So where I work we score from 1 to 5 (non marine industry). 1 "will probably never happen but might" to 5 "will almost certainly happen". Consequence 1 "no harm, minimal harm" through to 5 "catastrophic" (catastrophic is what we call death but it sounds nicer!). So to put consequence into RIB / watersports terms:
1. Near Miss, Minor damage not affecting the passage. Very minor injuries (bruises, grazes etc).
2. Passage cut short, no outside assistance required. Possibly cut short more as a precaution. Minor injuries not requiring emergency service assistance.
3. Outside assistance needed but no lives in danger. Tow home? Possibly a Pan Pan. Injuries not life threatening but requiring hospital care (probably not admitted to hospital > 24hrs)
4. Outside assistance needed. Mayday justified. Injuries which could be life threatening. (May include injuries that have a protracted hospital stay)
5. Loss of boat or crew, or life changing injuries.
1. Improbable - not very likely to happen but can't be 100% excluded. e.g. May require 2 things with low failure rates to fail at the same time.
2. Remote - there have been a small number of cases but they are relatively rare compared to the number of times it "could" happen.
3. Occassional - it does happen - but its not something that happens a lot.
4. Probable - there are past examples of it happening and you would expect recurrence.
5. Certain. There are numerous past examples of it happening.
We multiply the two numbers together so you get score from 1 to 25.
Determining what the risk is is often the tricky part... Not the score - the underlying risk event. So if the risk was described as "Tube failure" you would score it as Possible or Likely - something like 3 on the score for a 40 year old boat.
The consequence of tube failure (with NO CONTROL MEASURES [no life jackets etc]) would be a 5. So overall score is 15. You already have life jackets etc so you would probably argue the consequence is a 4 rather than 5. So you have mitigated the risk already to 12.
The point that most people are trying to make is that if you go for a 3 chamber boat (no further modifications) and 1 chamber fails you will reduce the likelihood score because its newer material (lets say to 2). But because you have 3 chambers not 2 the consequence before even wearing a lifejacket becomes probably 2 (end your trip out but limp home) or at worst a 3 (pan pan). So your baseline score before mitigation is probably 6. Wearing a lifejacket probably doesn't mitigate this risk at all. I know its theoretically possible for 2 tubes to fail but that has to be a likelihood of 1, consequence 5 - mitigate to 4 with lifejacket. Overall risk score lower than 1 tube failing.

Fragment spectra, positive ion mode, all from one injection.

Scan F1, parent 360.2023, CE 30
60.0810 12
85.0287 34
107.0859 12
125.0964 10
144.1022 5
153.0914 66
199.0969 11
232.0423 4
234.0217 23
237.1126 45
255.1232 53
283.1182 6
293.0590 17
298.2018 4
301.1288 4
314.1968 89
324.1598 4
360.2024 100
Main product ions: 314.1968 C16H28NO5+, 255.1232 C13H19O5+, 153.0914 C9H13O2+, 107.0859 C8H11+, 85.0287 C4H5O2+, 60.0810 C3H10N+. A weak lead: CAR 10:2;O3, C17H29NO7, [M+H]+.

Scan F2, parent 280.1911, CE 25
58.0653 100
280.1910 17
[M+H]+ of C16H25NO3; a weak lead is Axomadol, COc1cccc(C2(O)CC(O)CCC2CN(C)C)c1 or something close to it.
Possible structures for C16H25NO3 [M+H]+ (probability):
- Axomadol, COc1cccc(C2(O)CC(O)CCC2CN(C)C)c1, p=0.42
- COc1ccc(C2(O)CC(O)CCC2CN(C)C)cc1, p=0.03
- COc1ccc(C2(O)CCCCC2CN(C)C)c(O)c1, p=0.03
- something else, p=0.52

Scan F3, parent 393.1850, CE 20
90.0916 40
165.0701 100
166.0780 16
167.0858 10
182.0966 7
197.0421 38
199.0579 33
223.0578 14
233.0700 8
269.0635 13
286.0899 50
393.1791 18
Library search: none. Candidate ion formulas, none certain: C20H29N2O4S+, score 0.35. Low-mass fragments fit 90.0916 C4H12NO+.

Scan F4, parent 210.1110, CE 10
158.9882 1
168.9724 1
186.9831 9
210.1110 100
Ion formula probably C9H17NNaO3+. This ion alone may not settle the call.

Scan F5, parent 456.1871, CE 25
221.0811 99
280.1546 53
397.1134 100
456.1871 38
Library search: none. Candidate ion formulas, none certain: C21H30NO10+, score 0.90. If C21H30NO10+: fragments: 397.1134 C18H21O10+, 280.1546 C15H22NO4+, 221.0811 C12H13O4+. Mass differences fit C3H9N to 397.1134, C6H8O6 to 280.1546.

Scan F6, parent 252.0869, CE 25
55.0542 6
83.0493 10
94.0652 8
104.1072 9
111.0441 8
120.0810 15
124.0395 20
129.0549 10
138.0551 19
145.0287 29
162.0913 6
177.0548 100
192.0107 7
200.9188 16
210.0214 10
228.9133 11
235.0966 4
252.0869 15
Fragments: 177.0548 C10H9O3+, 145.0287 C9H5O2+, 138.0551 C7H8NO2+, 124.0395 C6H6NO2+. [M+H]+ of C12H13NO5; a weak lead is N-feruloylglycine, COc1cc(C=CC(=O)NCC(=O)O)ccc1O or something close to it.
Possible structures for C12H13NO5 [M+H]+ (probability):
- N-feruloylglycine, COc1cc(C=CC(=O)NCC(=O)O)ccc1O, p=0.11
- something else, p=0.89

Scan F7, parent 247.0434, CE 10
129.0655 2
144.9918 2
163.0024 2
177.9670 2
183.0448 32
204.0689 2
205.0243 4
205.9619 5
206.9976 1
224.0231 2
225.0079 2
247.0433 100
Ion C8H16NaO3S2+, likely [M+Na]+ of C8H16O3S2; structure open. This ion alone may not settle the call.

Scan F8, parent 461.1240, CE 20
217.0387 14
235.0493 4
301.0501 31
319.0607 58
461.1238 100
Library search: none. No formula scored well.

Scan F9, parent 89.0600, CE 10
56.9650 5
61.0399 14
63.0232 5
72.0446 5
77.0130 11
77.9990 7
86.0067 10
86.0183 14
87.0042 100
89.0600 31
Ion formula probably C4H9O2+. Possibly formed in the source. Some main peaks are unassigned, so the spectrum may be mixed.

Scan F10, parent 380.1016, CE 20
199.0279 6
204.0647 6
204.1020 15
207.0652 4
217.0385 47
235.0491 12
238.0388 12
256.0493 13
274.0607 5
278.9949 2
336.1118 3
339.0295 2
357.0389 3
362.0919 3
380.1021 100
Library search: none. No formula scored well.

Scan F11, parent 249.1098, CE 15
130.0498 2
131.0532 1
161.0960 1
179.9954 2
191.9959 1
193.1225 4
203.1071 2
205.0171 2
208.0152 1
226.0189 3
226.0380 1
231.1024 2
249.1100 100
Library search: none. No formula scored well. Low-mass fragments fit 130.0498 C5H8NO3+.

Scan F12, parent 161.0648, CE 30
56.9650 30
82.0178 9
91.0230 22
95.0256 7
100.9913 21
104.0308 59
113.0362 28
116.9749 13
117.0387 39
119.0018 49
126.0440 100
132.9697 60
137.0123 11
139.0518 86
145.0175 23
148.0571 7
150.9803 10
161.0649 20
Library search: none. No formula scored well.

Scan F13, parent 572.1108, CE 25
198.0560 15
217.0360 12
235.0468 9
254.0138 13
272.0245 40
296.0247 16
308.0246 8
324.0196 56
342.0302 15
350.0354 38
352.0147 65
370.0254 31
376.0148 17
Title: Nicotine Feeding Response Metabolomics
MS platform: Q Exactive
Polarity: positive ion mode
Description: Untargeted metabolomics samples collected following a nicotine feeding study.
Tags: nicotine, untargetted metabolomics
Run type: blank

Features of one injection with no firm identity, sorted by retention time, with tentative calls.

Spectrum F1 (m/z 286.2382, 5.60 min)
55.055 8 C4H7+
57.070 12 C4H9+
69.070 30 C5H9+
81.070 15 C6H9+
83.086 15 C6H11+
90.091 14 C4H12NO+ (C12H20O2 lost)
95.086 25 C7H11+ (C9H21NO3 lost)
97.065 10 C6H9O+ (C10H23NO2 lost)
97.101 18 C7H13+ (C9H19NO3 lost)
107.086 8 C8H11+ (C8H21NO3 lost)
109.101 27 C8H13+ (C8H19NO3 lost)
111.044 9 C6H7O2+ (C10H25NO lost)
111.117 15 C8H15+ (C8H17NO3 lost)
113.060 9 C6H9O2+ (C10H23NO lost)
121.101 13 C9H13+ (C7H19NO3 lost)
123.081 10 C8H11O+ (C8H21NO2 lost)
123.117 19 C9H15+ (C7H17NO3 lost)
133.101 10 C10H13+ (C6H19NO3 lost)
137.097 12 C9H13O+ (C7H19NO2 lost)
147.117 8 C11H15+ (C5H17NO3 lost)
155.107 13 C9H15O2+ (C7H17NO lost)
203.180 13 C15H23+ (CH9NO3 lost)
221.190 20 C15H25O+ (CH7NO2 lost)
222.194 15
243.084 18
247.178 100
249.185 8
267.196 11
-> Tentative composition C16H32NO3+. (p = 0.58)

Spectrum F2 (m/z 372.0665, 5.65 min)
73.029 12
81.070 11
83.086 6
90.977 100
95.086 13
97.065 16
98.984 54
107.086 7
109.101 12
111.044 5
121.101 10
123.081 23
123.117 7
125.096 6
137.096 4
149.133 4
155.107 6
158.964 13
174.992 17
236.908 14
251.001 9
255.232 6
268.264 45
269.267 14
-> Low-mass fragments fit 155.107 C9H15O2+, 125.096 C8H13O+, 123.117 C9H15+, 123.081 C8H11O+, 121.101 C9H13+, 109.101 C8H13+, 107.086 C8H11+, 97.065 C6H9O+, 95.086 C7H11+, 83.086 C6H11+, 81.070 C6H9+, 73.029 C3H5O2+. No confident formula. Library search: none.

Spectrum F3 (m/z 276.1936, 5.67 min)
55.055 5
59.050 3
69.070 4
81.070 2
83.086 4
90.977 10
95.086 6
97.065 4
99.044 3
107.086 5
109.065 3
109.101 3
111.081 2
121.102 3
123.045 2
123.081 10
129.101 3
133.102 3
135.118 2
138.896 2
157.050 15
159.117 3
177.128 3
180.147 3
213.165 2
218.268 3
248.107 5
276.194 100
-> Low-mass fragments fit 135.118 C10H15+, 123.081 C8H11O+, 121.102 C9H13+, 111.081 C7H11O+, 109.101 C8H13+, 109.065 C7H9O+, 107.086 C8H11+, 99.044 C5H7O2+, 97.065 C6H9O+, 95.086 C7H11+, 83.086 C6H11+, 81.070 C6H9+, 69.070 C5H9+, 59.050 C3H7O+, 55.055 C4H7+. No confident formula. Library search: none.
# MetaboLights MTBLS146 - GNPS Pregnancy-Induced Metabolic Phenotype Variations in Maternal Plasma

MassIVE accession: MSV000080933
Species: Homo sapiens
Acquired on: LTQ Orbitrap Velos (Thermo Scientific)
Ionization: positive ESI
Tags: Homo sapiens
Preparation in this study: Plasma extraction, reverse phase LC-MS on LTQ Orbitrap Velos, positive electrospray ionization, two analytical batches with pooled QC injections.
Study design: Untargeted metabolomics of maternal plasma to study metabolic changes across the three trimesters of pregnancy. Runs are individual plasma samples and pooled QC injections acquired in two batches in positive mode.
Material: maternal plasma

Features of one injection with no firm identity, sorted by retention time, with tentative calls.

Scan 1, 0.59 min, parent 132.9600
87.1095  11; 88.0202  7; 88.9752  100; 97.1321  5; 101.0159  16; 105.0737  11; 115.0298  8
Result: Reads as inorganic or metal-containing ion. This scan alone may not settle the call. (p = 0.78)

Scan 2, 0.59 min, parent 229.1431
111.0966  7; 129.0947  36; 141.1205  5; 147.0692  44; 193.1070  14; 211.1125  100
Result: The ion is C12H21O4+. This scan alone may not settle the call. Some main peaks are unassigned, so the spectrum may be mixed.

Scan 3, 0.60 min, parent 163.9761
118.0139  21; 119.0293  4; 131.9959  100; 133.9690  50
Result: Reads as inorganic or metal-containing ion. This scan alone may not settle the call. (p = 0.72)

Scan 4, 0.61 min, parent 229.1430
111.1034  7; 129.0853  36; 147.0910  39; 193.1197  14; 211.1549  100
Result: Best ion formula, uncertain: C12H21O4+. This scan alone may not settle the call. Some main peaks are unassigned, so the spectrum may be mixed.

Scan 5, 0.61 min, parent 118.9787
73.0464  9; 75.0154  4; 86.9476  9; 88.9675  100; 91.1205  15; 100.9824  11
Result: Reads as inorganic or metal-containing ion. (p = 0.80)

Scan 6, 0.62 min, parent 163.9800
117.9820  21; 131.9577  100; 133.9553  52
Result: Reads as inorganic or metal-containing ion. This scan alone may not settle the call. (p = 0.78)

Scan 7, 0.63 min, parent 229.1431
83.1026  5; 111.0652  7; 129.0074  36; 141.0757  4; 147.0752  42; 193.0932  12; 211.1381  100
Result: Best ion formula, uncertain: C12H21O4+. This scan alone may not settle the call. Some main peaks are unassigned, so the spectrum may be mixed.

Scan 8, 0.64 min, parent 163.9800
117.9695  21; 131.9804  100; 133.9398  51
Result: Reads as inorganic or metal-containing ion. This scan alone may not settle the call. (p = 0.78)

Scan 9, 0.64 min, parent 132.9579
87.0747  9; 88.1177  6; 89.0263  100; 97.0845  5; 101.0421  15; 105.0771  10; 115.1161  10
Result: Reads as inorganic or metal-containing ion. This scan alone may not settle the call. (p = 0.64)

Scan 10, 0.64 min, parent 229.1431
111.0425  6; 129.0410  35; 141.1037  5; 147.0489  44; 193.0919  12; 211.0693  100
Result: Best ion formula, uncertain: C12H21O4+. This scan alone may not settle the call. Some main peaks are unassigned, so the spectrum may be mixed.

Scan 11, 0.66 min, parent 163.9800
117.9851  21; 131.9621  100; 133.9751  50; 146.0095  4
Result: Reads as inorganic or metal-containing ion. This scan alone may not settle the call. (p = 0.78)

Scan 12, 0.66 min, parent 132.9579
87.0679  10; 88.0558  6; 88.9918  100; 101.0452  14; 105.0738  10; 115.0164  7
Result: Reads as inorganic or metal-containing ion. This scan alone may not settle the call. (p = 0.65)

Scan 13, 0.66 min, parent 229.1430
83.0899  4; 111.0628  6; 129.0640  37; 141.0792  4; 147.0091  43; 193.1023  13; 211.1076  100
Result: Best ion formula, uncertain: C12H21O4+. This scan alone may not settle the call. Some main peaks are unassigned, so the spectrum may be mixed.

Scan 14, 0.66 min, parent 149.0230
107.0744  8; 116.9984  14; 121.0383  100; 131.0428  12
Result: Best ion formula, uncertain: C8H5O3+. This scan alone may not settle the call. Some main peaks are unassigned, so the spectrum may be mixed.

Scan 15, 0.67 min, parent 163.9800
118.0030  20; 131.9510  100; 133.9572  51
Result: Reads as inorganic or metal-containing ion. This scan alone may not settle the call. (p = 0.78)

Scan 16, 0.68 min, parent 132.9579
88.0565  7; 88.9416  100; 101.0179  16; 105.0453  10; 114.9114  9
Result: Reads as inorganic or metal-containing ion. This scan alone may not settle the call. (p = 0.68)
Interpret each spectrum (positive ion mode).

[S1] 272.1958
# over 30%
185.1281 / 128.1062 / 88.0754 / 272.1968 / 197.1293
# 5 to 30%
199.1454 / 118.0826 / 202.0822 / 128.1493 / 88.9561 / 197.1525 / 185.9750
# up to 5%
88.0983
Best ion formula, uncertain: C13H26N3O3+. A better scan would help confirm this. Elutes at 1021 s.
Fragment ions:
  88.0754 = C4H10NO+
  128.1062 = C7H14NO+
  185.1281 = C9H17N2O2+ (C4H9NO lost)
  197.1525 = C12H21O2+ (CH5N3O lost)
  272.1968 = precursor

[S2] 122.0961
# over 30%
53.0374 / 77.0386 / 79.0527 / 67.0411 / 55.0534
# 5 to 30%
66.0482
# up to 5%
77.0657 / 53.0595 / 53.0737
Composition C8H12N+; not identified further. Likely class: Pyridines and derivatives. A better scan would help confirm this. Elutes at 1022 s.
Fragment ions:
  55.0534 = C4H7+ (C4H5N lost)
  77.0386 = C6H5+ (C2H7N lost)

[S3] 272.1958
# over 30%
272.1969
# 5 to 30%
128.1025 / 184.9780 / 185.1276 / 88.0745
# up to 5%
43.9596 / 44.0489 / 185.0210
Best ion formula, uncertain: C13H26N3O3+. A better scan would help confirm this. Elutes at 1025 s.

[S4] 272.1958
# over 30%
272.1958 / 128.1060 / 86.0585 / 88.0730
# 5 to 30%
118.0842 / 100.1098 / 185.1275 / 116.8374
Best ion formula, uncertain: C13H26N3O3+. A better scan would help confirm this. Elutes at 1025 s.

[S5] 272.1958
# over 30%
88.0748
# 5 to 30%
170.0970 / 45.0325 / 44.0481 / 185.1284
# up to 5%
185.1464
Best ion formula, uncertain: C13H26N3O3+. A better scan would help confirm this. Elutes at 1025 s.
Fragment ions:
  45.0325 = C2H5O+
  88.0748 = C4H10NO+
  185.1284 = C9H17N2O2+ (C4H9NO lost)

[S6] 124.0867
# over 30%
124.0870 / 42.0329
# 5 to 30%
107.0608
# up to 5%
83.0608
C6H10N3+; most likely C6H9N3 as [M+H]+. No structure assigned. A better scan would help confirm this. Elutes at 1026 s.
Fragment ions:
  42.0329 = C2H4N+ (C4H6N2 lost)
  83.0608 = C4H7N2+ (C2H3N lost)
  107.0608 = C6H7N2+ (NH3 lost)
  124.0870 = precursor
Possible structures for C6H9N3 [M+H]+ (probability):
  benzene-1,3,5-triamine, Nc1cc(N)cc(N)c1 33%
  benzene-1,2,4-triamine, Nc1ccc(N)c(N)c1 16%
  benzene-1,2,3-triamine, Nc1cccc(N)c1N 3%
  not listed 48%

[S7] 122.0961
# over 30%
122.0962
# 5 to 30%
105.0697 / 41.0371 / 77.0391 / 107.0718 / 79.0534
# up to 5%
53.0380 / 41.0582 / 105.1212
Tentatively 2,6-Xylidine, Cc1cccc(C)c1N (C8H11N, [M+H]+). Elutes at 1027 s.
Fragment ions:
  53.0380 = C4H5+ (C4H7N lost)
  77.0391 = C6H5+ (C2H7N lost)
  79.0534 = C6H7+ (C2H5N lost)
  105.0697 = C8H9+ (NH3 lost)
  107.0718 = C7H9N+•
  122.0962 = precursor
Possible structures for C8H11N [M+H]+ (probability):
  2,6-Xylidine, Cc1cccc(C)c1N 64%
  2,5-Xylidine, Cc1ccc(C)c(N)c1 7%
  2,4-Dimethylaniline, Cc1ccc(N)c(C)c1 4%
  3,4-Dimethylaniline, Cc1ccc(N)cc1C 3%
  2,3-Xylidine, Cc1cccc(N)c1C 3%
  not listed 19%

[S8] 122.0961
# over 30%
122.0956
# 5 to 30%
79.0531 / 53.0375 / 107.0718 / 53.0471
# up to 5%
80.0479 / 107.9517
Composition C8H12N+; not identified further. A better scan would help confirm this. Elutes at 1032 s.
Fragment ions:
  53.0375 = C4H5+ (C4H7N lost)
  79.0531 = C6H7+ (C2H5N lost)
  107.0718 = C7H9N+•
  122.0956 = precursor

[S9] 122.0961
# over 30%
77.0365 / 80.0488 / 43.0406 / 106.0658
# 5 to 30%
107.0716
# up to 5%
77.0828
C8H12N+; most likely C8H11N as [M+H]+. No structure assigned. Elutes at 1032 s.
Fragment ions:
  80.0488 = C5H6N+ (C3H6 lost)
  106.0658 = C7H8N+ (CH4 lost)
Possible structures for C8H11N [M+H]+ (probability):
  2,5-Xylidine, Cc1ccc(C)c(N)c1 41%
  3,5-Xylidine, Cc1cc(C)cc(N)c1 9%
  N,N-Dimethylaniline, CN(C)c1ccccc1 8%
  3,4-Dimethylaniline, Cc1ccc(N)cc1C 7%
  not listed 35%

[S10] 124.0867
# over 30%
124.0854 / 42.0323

Now... lets assume you foam fill the tube on your existing boat. You can possibly reduce the likelihood of failure. BUT will you reduce it to any less than a 2? The foam is still held in place by 40 year old fabric and 40 year old glue. 1 mile out you notice the fabric is loose and you can see foam. How sure are you the fabric doesn't come off completely and while you may have a lump of foam to hang onto the consequence has got to be a MayDay which I'd suggest is a 4. Overall Score 8. Now 8 out of 25 is not appalling. So you need to decide do you want 6/25 or 8/25 or 12/25. Is the extra investment required to get to 6 justifiable. Not sure how much foam would cost.
Are you sure it reduces the risk of failure? I'm not. There are a whole matrix of variables here: if probability remains a 3 then I'd be making a Pan Pan for fear that it would worsen. So thats a 9 overall? If probability actually increased (see below) it scores as 4 x 3 = 12.